Tuesday, November 26, 2013

Which Pumpkin Pie?

Decisions, decisions, decision, varying mostly for labor intensity for getting a pumpkin pie. I wanted to find a pretty pumpkin pie picture that I wouldn't get into copyright problems over. My image is two colored ovals and arced text that I used Microsoft Word's Word Art feature for creating.

The easiest way to get a pumpkin pie is buy it at a bakery or grocery store. Pay your bucks and take it. Might be iffy trying to buy one on Thanksgiving day itself, so buy the day before. The alternative to the easy way depends on the energy you want to expend and time you want to allot for acquiring ingredients and preparing the pie. Two main components of the pie are the pie shell and the filling, with the filling subdividing into canned and scratch pumpkin.

Pie Shell
A pie shell for pumpkin filling should be flour-dough. You can make one from a scratch recipe, which calls for flour, fat (butter or shortening), water, and elbow grease using a rolling pin and pastry blender. Or you can buy a refrigerated shell that you unroll and lay into a pan. Or you can buy a frozen shell that's already preformed into an aluminum pie pan. Either option usually comes in sets of two. A crumb-crust shell is not suitable. A flour shell acts as a liner during baking, not so for a crumb crust. Least work—the frozen pie shell.

Pumpkin Pie Filling
The pumpkin pie filling can be fresh pumpkin that you extract the meat from—cutting the rind off, removing the pulp, and shredding or grating the meat. A jack o'lantern from Halloween works, if it's not moldy. Or you can buy a pumpkin at the store as the BIG EVENT approaches. You can buy canned pumpkin. The fresh-pumpkin approach is very labor intensive, but tends to be less expensive than the very convenient canned pumpkin. YMMV. Least work—the canned pumpkin.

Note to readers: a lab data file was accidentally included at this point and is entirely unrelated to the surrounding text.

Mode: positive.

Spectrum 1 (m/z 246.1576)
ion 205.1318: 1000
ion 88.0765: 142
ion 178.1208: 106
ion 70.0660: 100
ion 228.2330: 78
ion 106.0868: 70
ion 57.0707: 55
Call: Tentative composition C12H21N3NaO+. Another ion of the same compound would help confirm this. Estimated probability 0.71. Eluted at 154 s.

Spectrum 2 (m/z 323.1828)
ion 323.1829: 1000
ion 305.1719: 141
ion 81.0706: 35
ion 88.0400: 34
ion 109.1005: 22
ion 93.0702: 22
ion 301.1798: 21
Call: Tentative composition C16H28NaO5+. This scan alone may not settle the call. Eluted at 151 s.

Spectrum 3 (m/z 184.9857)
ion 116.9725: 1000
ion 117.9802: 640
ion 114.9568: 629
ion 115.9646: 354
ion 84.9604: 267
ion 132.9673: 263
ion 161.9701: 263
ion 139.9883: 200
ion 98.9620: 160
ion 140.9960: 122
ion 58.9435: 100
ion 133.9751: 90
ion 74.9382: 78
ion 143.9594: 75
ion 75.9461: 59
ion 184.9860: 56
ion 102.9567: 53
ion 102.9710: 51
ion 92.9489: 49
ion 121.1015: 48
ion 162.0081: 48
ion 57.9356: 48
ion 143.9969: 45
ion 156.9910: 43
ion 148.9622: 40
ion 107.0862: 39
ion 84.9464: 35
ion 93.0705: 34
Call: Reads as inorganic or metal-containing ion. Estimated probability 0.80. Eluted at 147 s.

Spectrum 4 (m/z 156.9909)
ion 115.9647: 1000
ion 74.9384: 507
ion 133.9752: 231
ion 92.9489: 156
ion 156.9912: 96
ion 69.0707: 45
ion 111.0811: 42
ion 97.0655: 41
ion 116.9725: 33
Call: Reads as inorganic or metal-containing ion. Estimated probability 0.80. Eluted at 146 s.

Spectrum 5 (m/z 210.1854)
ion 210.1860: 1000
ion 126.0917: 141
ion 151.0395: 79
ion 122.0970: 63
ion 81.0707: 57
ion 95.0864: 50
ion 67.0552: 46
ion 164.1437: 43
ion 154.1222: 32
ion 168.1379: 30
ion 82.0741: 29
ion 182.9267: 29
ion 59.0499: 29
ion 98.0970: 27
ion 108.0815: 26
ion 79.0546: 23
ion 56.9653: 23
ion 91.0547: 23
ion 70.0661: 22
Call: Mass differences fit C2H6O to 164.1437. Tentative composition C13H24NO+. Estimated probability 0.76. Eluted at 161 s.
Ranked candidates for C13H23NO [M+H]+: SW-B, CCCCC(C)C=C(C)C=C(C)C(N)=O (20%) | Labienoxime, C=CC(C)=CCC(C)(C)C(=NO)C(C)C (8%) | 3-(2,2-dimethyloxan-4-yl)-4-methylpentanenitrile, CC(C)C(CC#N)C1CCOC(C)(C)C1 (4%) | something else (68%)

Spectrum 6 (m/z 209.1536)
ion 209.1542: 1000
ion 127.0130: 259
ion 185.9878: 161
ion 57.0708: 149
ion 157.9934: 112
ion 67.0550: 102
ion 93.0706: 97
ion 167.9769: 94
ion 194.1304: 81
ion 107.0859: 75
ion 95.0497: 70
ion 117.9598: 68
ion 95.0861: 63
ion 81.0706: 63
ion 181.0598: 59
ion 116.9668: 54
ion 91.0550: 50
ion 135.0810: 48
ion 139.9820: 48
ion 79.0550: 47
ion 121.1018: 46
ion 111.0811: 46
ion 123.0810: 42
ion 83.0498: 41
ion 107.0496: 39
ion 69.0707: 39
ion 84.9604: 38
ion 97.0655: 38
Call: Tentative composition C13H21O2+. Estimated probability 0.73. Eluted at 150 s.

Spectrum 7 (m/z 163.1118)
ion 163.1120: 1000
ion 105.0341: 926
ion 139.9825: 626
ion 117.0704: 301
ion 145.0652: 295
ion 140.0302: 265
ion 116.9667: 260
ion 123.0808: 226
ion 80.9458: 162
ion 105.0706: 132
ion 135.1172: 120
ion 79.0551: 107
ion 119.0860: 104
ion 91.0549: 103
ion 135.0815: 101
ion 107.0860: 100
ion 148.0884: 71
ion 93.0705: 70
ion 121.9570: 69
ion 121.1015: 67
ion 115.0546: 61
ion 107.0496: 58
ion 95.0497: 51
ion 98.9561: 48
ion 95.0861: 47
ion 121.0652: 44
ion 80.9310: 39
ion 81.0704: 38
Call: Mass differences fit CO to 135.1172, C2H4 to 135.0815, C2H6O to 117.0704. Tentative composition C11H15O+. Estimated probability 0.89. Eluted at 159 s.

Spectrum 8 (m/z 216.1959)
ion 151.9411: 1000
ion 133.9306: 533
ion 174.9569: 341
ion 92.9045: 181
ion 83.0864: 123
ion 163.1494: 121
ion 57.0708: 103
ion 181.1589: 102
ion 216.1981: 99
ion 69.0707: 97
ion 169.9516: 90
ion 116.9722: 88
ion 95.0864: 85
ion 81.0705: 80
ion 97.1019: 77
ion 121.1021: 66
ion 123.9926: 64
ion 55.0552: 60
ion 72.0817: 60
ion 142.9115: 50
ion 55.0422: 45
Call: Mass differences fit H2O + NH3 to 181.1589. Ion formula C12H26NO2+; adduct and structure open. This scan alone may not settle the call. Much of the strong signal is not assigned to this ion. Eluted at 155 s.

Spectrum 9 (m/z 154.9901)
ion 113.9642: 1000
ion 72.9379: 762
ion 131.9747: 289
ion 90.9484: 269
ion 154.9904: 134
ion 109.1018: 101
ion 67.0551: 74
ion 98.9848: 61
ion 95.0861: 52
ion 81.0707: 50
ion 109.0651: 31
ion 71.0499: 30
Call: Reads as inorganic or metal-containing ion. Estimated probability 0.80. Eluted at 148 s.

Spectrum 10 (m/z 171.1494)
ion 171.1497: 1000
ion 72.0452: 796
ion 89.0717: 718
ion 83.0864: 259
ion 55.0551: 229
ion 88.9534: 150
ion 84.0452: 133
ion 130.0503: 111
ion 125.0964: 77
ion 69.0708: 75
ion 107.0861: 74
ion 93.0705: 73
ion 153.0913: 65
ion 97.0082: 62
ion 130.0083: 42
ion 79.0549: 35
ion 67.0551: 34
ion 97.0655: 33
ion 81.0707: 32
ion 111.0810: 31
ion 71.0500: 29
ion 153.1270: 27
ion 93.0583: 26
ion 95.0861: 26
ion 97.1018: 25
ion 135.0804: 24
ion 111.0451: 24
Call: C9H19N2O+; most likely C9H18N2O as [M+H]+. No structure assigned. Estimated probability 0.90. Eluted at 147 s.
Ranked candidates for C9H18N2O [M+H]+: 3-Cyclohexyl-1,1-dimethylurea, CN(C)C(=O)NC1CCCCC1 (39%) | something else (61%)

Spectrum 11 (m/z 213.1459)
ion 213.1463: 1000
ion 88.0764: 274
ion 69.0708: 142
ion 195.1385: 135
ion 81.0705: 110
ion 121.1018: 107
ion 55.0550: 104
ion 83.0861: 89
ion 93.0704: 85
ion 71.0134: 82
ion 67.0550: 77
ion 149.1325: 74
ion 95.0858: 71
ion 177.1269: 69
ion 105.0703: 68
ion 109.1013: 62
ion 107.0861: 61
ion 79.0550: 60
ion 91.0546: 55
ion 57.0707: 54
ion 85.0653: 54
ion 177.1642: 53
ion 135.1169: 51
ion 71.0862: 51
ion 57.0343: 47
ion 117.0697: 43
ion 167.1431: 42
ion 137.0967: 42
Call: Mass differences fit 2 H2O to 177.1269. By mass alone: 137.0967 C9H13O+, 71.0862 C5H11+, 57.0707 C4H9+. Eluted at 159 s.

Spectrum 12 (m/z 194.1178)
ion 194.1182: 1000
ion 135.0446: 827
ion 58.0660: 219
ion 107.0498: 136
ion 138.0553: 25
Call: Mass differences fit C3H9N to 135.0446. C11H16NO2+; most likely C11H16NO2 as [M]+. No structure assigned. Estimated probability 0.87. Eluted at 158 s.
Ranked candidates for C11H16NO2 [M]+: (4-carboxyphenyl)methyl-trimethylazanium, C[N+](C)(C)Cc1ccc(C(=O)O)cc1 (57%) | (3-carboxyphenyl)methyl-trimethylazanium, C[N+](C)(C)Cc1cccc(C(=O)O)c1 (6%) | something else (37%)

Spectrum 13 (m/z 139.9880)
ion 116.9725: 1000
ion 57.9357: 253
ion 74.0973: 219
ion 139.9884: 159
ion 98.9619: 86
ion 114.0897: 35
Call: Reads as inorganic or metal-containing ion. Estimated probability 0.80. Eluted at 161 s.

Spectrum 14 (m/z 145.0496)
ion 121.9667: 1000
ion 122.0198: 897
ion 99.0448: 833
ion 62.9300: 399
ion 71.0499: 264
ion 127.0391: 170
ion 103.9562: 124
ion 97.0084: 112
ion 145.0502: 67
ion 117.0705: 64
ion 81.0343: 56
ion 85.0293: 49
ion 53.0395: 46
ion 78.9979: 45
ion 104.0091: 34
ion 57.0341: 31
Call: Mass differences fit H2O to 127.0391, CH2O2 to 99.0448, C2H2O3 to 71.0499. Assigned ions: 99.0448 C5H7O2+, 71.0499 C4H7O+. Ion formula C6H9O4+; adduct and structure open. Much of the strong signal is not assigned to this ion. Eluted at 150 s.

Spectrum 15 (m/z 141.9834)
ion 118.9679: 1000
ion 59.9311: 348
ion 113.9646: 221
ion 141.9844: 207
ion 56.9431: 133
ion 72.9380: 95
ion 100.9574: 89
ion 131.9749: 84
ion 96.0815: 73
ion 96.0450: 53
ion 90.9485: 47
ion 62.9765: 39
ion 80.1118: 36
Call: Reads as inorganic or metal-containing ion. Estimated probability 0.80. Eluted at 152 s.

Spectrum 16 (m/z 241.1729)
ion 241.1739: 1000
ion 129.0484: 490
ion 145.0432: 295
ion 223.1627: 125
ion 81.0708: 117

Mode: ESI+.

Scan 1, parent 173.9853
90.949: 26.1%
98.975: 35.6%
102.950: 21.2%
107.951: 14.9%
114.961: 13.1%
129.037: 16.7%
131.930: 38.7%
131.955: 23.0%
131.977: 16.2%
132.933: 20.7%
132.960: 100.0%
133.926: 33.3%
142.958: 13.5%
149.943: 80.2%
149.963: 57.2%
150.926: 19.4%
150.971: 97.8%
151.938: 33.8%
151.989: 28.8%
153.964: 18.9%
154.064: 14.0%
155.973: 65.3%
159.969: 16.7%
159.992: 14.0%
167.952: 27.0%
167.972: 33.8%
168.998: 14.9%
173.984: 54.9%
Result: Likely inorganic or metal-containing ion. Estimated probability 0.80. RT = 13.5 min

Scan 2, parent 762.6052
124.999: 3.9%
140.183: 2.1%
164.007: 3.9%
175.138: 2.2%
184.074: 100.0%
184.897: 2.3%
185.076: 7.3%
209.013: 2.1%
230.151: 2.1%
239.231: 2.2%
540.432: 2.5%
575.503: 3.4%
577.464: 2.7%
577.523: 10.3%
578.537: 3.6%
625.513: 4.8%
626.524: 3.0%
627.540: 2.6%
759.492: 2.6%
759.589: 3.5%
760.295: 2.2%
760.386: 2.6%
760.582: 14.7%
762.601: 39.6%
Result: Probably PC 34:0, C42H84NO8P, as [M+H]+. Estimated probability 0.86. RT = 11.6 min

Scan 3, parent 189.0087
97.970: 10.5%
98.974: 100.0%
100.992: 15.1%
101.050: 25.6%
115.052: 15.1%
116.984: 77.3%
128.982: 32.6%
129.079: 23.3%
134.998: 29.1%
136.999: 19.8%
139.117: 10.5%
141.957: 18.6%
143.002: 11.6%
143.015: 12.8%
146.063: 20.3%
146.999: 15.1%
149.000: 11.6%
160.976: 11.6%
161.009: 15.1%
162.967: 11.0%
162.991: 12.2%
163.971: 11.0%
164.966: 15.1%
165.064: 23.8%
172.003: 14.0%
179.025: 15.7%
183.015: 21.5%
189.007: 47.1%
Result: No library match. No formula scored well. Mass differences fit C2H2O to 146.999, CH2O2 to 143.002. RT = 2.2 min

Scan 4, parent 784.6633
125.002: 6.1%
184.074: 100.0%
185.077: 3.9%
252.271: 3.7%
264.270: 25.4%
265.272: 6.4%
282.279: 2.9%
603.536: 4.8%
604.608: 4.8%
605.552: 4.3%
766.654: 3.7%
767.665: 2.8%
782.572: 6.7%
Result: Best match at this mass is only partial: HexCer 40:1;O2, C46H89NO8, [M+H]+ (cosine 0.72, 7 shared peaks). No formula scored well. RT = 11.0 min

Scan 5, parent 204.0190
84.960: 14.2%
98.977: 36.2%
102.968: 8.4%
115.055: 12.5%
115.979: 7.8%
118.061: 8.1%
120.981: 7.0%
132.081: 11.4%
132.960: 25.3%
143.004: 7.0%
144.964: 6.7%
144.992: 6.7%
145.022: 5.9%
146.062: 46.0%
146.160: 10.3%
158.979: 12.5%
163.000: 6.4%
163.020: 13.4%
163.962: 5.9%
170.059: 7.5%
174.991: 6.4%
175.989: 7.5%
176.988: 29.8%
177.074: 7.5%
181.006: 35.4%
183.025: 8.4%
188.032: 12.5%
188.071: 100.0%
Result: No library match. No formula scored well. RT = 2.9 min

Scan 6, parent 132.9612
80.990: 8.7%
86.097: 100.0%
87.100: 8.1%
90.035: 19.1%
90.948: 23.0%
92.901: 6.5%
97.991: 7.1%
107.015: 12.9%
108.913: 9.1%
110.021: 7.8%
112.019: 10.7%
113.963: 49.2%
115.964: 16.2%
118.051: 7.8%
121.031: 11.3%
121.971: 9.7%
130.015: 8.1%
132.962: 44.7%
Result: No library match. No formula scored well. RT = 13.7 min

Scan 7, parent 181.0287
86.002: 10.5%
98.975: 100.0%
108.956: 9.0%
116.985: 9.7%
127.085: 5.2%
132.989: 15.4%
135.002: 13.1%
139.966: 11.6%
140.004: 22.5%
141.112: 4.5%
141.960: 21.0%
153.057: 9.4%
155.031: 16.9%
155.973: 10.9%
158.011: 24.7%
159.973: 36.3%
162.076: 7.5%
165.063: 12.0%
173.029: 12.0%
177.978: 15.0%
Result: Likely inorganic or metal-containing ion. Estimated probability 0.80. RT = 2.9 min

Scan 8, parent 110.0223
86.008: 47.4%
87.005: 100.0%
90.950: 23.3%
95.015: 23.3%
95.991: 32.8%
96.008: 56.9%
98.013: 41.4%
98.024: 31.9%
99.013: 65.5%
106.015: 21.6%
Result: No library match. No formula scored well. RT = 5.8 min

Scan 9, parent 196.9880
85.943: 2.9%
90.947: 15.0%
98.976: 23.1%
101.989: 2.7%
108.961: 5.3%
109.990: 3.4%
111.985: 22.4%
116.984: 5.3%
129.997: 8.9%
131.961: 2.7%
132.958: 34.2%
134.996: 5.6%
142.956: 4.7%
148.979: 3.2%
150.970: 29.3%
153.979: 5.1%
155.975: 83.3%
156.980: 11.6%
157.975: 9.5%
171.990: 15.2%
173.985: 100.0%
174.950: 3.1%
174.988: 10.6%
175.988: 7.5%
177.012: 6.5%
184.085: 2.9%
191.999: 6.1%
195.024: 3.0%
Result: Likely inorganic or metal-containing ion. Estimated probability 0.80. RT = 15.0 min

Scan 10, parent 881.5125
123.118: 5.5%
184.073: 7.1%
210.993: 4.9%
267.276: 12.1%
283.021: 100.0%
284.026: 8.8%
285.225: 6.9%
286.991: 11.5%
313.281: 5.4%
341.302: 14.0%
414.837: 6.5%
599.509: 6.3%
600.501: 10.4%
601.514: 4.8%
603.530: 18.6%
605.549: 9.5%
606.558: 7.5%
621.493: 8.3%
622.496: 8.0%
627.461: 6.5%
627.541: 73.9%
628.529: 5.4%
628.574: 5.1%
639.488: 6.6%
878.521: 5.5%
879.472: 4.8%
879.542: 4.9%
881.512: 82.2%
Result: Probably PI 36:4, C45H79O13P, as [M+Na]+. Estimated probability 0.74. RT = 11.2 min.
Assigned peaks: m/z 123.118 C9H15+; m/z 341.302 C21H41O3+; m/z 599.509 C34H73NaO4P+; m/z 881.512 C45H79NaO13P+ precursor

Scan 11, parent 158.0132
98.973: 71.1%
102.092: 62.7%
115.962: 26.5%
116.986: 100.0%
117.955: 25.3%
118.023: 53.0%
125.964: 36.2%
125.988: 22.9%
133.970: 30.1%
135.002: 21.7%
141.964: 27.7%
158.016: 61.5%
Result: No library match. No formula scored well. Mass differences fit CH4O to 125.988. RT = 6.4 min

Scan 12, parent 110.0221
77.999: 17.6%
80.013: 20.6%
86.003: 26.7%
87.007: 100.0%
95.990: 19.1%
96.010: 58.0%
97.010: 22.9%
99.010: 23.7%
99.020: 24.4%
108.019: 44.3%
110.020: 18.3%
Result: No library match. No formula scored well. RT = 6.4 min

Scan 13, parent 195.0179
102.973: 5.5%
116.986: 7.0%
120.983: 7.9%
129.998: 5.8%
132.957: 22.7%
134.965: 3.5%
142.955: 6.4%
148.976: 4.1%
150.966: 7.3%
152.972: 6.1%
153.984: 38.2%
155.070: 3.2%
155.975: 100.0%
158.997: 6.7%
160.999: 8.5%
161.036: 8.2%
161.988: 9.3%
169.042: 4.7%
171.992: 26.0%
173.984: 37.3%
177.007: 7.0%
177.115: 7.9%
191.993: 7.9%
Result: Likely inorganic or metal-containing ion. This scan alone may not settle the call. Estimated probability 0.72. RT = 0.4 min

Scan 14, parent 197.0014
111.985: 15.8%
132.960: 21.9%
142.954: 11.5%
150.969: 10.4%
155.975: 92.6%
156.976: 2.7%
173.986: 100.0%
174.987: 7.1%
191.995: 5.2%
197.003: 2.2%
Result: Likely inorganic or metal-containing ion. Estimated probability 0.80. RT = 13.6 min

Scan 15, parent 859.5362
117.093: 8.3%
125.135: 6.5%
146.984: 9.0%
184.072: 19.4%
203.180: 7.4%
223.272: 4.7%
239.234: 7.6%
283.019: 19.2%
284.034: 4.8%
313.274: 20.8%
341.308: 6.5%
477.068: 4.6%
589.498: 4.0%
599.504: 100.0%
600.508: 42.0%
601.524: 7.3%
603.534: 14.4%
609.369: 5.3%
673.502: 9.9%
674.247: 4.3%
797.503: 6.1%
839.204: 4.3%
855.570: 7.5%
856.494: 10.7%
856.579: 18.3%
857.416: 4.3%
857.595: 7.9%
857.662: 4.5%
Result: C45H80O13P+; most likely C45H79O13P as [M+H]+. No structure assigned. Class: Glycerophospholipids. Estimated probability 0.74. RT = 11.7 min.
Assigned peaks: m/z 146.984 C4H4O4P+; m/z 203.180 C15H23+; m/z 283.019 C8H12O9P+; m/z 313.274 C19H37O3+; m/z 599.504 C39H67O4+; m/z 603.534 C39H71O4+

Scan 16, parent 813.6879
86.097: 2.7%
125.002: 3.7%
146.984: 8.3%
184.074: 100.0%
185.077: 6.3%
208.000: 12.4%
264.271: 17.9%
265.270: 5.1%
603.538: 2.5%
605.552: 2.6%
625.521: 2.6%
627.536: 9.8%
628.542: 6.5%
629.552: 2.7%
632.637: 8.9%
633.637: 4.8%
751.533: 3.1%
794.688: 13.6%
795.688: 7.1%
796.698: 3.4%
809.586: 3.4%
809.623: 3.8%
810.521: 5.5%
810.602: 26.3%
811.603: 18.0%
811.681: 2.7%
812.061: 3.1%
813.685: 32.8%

Spices
I pretty much knew about cinnamon and nutmeg, just would need to look up quantities. Saw recipes that also called for allspice. What the heck is allspice? The about.com explanation looks pretty thorough.

Candidate Recipe for Convenience
One recipe I encountered lately was in the Parade Sunday paper insert. Looked convenient to make, but the small, 6-point font bugged me. You McCormick people! Really???? 6-point font? Alienating a lot of older folks who have baked pies and might be turned off at the effort required to READ the ingredients and process? Well, I had torn out the recipe anyway, but decided to look for it online. Voila! Bigger font, and numbered steps at the Signature Pumpkin Pie Recipe. The big conveniences are the pre-formed pie shell, canned pumpkin, condensed milk, and McCormick's Pumpkin Pie spice. (You'll pay for the convenience of having all the spices in one jar.) The only additional ingredient is eggs. Hmm, I might make this pie, but maybe not this Thanksgiving Day.

For the record, over the years, I've made pies with scratch pie shells (cheap to make, but a lot more effort than pre-made shells.) I've used fresh pumpkin only, just because I've liked knowing the filling came from a pumpkin I acquired. I don't recall having used condensed milk, but maybe because I haven't baked a pumpkin pie in a few years and don't remember.

Which Pumpkin Pie?
For me this Thanksgiving Day, none of the above. I'm baking mini-cupcakes that have chocolate chips, chocolate cake mix, cherry pie filling, and three eggs. The recipe will be a variation of the Lucky Leaf recipe for Cherry Vanilla Chocolate Chip Cake. Besides using chocolate cake mix instead of white, I'll also deviate from the recipe by making mini-cupcakes instead of a bundt cake.

November 26, 2014—
Visit "McCormicky-Libbyish Pumpkin Pie" about the hybrid-recipe pie that I DID bake.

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